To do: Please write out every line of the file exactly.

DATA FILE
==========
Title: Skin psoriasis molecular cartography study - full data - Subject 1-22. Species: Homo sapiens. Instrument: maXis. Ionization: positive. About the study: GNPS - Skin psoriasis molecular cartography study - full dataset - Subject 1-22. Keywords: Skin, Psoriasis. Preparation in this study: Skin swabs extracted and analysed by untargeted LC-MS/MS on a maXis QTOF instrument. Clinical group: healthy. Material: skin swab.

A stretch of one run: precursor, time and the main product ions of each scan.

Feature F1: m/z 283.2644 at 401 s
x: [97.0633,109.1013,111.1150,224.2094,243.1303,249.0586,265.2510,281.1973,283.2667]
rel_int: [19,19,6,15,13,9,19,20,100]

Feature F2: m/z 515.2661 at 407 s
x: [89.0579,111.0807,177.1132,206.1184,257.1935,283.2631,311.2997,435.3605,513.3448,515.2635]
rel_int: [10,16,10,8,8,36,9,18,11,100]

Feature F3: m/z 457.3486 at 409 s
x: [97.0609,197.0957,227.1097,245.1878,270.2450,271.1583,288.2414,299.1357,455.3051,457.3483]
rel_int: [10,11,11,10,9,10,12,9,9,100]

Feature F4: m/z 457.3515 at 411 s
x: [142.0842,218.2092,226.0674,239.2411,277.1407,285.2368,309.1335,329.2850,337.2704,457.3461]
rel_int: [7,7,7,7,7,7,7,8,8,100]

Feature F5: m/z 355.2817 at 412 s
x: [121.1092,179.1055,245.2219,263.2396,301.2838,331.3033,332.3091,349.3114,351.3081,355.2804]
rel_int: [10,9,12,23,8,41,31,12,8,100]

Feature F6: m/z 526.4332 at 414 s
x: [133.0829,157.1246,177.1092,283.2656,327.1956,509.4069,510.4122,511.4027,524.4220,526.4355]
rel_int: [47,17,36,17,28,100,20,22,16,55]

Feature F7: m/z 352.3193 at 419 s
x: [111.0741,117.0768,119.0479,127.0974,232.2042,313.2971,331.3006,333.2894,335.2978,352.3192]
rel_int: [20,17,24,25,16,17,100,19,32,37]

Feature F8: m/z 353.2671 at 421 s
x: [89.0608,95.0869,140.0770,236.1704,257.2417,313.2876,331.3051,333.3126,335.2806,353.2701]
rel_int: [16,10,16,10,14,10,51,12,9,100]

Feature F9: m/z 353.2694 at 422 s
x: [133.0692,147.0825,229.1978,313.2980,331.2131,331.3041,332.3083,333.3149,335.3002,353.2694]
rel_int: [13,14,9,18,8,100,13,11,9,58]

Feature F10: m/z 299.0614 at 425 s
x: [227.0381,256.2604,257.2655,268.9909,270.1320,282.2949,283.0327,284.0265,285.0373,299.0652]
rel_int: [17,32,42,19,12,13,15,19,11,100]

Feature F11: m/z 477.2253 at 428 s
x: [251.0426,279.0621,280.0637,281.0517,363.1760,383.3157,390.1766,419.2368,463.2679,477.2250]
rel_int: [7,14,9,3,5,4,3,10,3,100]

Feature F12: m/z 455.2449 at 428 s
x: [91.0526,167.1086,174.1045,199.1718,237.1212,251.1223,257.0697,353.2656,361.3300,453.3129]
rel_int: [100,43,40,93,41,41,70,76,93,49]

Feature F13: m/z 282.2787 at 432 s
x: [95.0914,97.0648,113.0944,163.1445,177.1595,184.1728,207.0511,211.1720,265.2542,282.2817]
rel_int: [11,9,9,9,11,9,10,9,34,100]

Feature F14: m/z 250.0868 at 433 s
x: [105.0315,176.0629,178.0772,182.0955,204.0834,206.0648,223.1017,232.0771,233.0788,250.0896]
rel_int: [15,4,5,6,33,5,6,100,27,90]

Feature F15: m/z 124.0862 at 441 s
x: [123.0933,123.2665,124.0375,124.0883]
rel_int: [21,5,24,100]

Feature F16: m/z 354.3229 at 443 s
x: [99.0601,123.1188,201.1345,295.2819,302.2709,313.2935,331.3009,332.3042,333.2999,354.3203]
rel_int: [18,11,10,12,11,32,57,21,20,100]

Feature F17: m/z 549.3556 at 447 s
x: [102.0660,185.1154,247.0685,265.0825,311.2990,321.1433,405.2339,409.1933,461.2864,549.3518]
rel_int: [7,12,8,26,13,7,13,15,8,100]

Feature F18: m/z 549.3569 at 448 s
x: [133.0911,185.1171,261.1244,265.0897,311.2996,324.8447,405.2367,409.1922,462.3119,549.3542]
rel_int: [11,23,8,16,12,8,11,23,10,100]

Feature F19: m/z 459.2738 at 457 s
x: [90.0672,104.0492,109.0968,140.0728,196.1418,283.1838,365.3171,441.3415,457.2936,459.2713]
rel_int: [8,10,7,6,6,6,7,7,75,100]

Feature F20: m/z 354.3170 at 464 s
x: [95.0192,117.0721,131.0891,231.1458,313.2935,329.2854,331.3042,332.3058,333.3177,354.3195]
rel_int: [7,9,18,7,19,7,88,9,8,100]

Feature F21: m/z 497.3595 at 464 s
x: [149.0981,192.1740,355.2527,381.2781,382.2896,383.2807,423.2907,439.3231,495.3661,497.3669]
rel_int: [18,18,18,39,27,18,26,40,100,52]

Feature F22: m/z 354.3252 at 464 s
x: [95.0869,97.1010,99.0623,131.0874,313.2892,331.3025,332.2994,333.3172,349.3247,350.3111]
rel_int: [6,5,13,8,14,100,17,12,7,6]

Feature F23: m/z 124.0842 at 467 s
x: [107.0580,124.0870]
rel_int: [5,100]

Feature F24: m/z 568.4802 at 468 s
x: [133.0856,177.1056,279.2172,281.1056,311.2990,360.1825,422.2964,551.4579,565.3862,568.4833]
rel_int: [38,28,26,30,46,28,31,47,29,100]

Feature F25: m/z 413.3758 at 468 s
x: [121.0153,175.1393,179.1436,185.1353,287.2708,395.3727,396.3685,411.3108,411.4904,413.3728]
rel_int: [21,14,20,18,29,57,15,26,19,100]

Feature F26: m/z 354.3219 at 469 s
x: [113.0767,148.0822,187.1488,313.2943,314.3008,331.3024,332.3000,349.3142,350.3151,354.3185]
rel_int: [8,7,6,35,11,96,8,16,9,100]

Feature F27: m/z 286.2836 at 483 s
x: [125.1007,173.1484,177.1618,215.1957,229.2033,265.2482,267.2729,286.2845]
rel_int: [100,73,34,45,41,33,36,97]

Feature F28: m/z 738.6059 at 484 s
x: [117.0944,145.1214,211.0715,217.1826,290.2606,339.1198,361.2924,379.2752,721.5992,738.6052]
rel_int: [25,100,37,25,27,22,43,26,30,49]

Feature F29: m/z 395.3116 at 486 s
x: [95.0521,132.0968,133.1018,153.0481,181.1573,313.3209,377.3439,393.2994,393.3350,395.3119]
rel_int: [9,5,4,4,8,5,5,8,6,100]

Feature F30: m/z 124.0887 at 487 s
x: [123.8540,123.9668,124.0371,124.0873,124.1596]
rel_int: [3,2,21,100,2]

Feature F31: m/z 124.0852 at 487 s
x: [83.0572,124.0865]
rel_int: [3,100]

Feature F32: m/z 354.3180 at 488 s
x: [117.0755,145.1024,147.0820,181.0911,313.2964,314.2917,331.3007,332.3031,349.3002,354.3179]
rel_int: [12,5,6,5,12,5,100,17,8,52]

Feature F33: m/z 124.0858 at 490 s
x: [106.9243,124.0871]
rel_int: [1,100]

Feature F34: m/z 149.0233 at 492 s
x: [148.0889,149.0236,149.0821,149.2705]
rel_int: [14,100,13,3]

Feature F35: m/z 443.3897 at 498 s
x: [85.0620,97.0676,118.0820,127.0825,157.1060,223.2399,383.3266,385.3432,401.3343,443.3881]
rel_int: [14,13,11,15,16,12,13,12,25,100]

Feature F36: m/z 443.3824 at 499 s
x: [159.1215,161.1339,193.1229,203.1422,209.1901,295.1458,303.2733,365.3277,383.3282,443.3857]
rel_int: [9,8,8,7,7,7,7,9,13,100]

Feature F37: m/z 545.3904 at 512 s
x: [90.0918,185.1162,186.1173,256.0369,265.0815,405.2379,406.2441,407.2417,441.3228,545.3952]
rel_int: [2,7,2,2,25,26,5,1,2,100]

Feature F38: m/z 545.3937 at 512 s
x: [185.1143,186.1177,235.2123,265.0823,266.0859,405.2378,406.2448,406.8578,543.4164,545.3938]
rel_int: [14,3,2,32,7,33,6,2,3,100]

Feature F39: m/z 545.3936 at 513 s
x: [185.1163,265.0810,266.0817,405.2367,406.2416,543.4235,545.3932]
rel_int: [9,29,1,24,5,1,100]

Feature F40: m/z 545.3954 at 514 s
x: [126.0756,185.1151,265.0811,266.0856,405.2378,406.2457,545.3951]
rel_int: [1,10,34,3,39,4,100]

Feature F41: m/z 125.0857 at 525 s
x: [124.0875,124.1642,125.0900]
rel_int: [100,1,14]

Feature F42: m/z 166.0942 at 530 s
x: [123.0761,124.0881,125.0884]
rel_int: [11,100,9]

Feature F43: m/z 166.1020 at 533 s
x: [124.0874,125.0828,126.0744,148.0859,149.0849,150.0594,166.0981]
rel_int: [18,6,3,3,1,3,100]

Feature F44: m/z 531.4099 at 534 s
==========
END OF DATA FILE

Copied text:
Title: Skin psoriasis molecular cartography study - full data - Subject 1-22. Species: Homo sapiens. Instrument: maXis. Ionization: positive. About the study: GNPS - Skin psoriasis molecular cartography study - full dataset - Subject 1-22. Keywords: Skin, Psoriasis. Preparation in this study: Skin swabs extracted and analysed by untargeted LC-MS/MS on a maXis QTOF instrument. Clinical group: healthy. Material: skin swab.

A stretch of one run: precursor, time and the main product ions of each scan.

Feature F1: m/z 283.2644 at 401 s
x: [97.0633,109.1013,111.1150,224.2094,243.1303,249.0586,265.2510,281.1973,283.2667]
rel_int: [19,19,6,15,13,9,19,20,100]

Feature F2: m/z 515.2661 at 407 s
x: [89.0579,111.0807,177.1132,206.1184,257.1935,283.2631,311.2997,435.3605,513.3448,515.2635]
rel_int: [10,16,10,8,8,36,9,18,11,100]

Feature F3: m/z 457.3486 at 409 s
x: [97.0609,197.0957,227.1097,245.1878,270.2450,271.1583,288.2414,299.1357,455.3051,457.3483]
rel_int: [10,11,11,10,9,10,12,9,9,100]

Feature F4: m/z 457.3515 at 411 s
x: [142.0842,218.2092,226.0674,239.2411,277.1407,285.2368,309.1335,329.2850,337.2704,457.3461]
rel_int: [7,7,7,7,7,7,7,8,8,100]

Feature F5: m/z 355.2817 at 412 s
x: [121.1092,179.1055,245.2219,263.2396,301.2838,331.3033,332.3091,349.3114,351.3081,355.2804]
rel_int: [10,9,12,23,8,41,31,12,8,100]

Feature F6: m/z 526.4332 at 414 s
x: [133.0829,157.1246,177.1092,283.2656,327.1956,509.4069,510.4122,511.4027,524.4220,526.4355]
rel_int: [47,17,36,17,28,100,20,22,16,55]

Feature F7: m/z 352.3193 at 419 s
x: [111.0741,117.0768,119.0479,127.0974,232.2042,313.2971,331.3006,333.2894,335.2978,352.3192]
rel_int: [20,17,24,25,16,17,100,19,32,37]

Feature F8: m/z 353.2671 at 421 s
x: [89.0608,95.0869,140.0770,236.1704,257.2417,313.2876,331.3051,333.3126,335.2806,353.2701]
rel_int: [16,10,16,10,14,10,51,12,9,100]

Feature F9: m/z 353.2694 at 422 s
x: [133.0692,147.0825,229.1978,313.2980,331.2131,331.3041,332.3083,333.3149,335.3002,353.2694]
rel_int: [13,14,9,18,8,100,13,11,9,58]

Feature F10: m/z 299.0614 at 425 s
x: [227.0381,256.2604,257.2655,268.9909,270.1320,282.2949,283.0327,284.0265,285.0373,299.0652]
rel_int: [17,32,42,19,12,13,15,19,11,100]

Feature F11: m/z 477.2253 at 428 s
x: [251.0426,279.0621,280.0637,281.0517,363.1760,383.3157,390.1766,419.2368,463.2679,477.2250]
rel_int: [7,14,9,3,5,4,3,10,3,100]

Feature F12: m/z 455.2449 at 428 s
x: [91.0526,167.1086,174.1045,199.1718,237.1212,251.1223,257.0697,353.2656,361.3300,453.3129]
rel_int: [100,43,40,93,41,41,70,76,93,49]

Feature F13: m/z 282.2787 at 432 s
x: [95.0914,97.0648,113.0944,163.1445,177.1595,184.1728,207.0511,211.1720,265.2542,282.2817]
rel_int: [11,9,9,9,11,9,10,9,34,100]

Feature F14: m/z 250.0868 at 433 s
x: [105.0315,176.0629,178.0772,182.0955,204.0834,206.0648,223.1017,232.0771,233.0788,250.0896]
rel_int: [15,4,5,6,33,5,6,100,27,90]

Feature F15: m/z 124.0862 at 441 s
x: [123.0933,123.2665,124.0375,124.0883]
rel_int: [21,5,24,100]

Feature F16: m/z 354.3229 at 443 s
x: [99.0601,123.1188,201.1345,295.2819,302.2709,313.2935,331.3009,332.3042,333.2999,354.3203]
rel_int: [18,11,10,12,11,32,57,21,20,100]

Feature F17: m/z 549.3556 at 447 s
x: [102.0660,185.1154,247.0685,265.0825,311.2990,321.1433,405.2339,409.1933,461.2864,549.3518]
rel_int: [7,12,8,26,13,7,13,15,8,100]

Feature F18: m/z 549.3569 at 448 s
x: [133.0911,185.1171,261.1244,265.0897,311.2996,324.8447,405.2367,409.1922,462.3119,549.3542]
rel_int: [11,23,8,16,12,8,11,23,10,100]

Feature F19: m/z 459.2738 at 457 s
x: [90.0672,104.0492,109.0968,140.0728,196.1418,283.1838,365.3171,441.3415,457.2936,459.2713]
rel_int: [8,10,7,6,6,6,7,7,75,100]

Feature F20: m/z 354.3170 at 464 s
x: [95.0192,117.0721,131.0891,231.1458,313.2935,329.2854,331.3042,332.3058,333.3177,354.3195]
rel_int: [7,9,18,7,19,7,88,9,8,100]

Feature F21: m/z 497.3595 at 464 s
x: [149.0981,192.1740,355.2527,381.2781,382.2896,383.2807,423.2907,439.3231,495.3661,497.3669]
rel_int: [18,18,18,39,27,18,26,40,100,52]

Feature F22: m/z 354.3252 at 464 s
x: [95.0869,97.1010,99.0623,131.0874,313.2892,331.3025,332.2994,333.3172,349.3247,350.3111]
rel_int: [6,5,13,8,14,100,17,12,7,6]

Feature F23: m/z 124.0842 at 467 s
x: [107.0580,124.0870]
rel_int: [5,100]

Feature F24: m/z 568.4802 at 468 s
x: [133.0856,177.1056,279.2172,281.1056,311.2990,360.1825,422.2964,551.4579,565.3862,568.4833]
rel_int: [38,28,26,30,46,28,31,47,29,100]

Feature F25: m/z 413.3758 at 468 s
x: [121.0153,175.1393,179.1436,185.1353,287.2708,395.3727,396.3685,411.3108,411.4904,413.3728]
rel_int: [21,14,20,18,29,57,15,26,19,100]

Feature F26: m/z 354.3219 at 469 s
x: [113.0767,148.0822,187.1488,313.2943,314.3008,331.3024,332.3000,349.3142,350.3151,354.3185]
rel_int: [8,7,6,35,11,96,8,16,9,100]

Feature F27: m/z 286.2836 at 483 s
x: [125.1007,173.1484,177.1618,215.1957,229.2033,265.2482,267.2729,286.2845]
rel_int: [100,73,34,45,41,33,36,97]

Feature F28: m/z 738.6059 at 484 s
x: [117.0944,145.1214,211.0715,217.1826,290.2606,339.1198,361.2924,379.2752,721.5992,738.6052]
rel_int: [25,100,37,25,27,22,43,26,30,49]

Feature F29: m/z 395.3116 at 486 s
x: [95.0521,132.0968,133.1018,153.0481,181.1573,313.3209,377.3439,393.2994,393.3350,395.3119]
rel_int: [9,5,4,4,8,5,5,8,6,100]

Feature F30: m/z 124.0887 at 487 s
x: [123.8540,123.9668,124.0371,124.0873,124.1596]
rel_int: [3,2,21,100,2]

Feature F31: m/z 124.0852 at 487 s
x: [83.0572,124.0865]
rel_int: [3,100]

Feature F32: m/z 354.3180 at 488 s
x: [117.0755,145.1024,147.0820,181.0911,313.2964,314.2917,331.3007,332.3031,349.3002,354.3179]
rel_int: [12,5,6,5,12,5,100,17,8,52]

Feature F33: m/z 124.0858 at 490 s
x: [106.9243,124.0871]
rel_int: [1,100]

Feature F34: m/z 149.0233 at 492 s
x: [148.0889,149.0236,149.0821,149.2705]
rel_int: [14,100,13,3]

Feature F35: m/z 443.3897 at 498 s
x: [85.0620,97.0676,118.0820,127.0825,157.1060,223.2399,383.3266,385.3432,401.3343,443.3881]
rel_int: [14,13,11,15,16,12,13,12,25,100]

Feature F36: m/z 443.3824 at 499 s
x: [159.1215,161.1339,193.1229,203.1422,209.1901,295.1458,303.2733,365.3277,383.3282,443.3857]
rel_int: [9,8,8,7,7,7,7,9,13,100]

Feature F37: m/z 545.3904 at 512 s
x: [90.0918,185.1162,186.1173,256.0369,265.0815,405.2379,406.2441,407.2417,441.3228,545.3952]
rel_int: [2,7,2,2,25,26,5,1,2,100]

Feature F38: m/z 545.3937 at 512 s
x: [185.1143,186.1177,235.2123,265.0823,266.0859,405.2378,406.2448,406.8578,543.4164,545.3938]
rel_int: [14,3,2,32,7,33,6,2,3,100]

Feature F39: m/z 545.3936 at 513 s
x: [185.1163,265.0810,266.0817,405.2367,406.2416,543.4235,545.3932]
rel_int: [9,29,1,24,5,1,100]

Feature F40: m/z 545.3954 at 514 s
x: [126.0756,185.1151,265.0811,266.0856,405.2378,406.2457,545.3951]
rel_int: [1,10,34,3,39,4,100]

Feature F41: m/z 125.0857 at 525 s
x: [124.0875,124.1642,125.0900]
rel_int: [100,1,14]

Feature F42: m/z 166.0942 at 530 s
x: [123.0761,124.0881,125.0884]
rel_int: [11,100,9]

Feature F43: m/z 166.1020 at 533 s
x: [124.0874,125.0828,126.0744,148.0859,149.0849,150.0594,166.0981]
rel_int: [18,6,3,3,1,3,100]

Feature F44: m/z 531.4099 at 534 s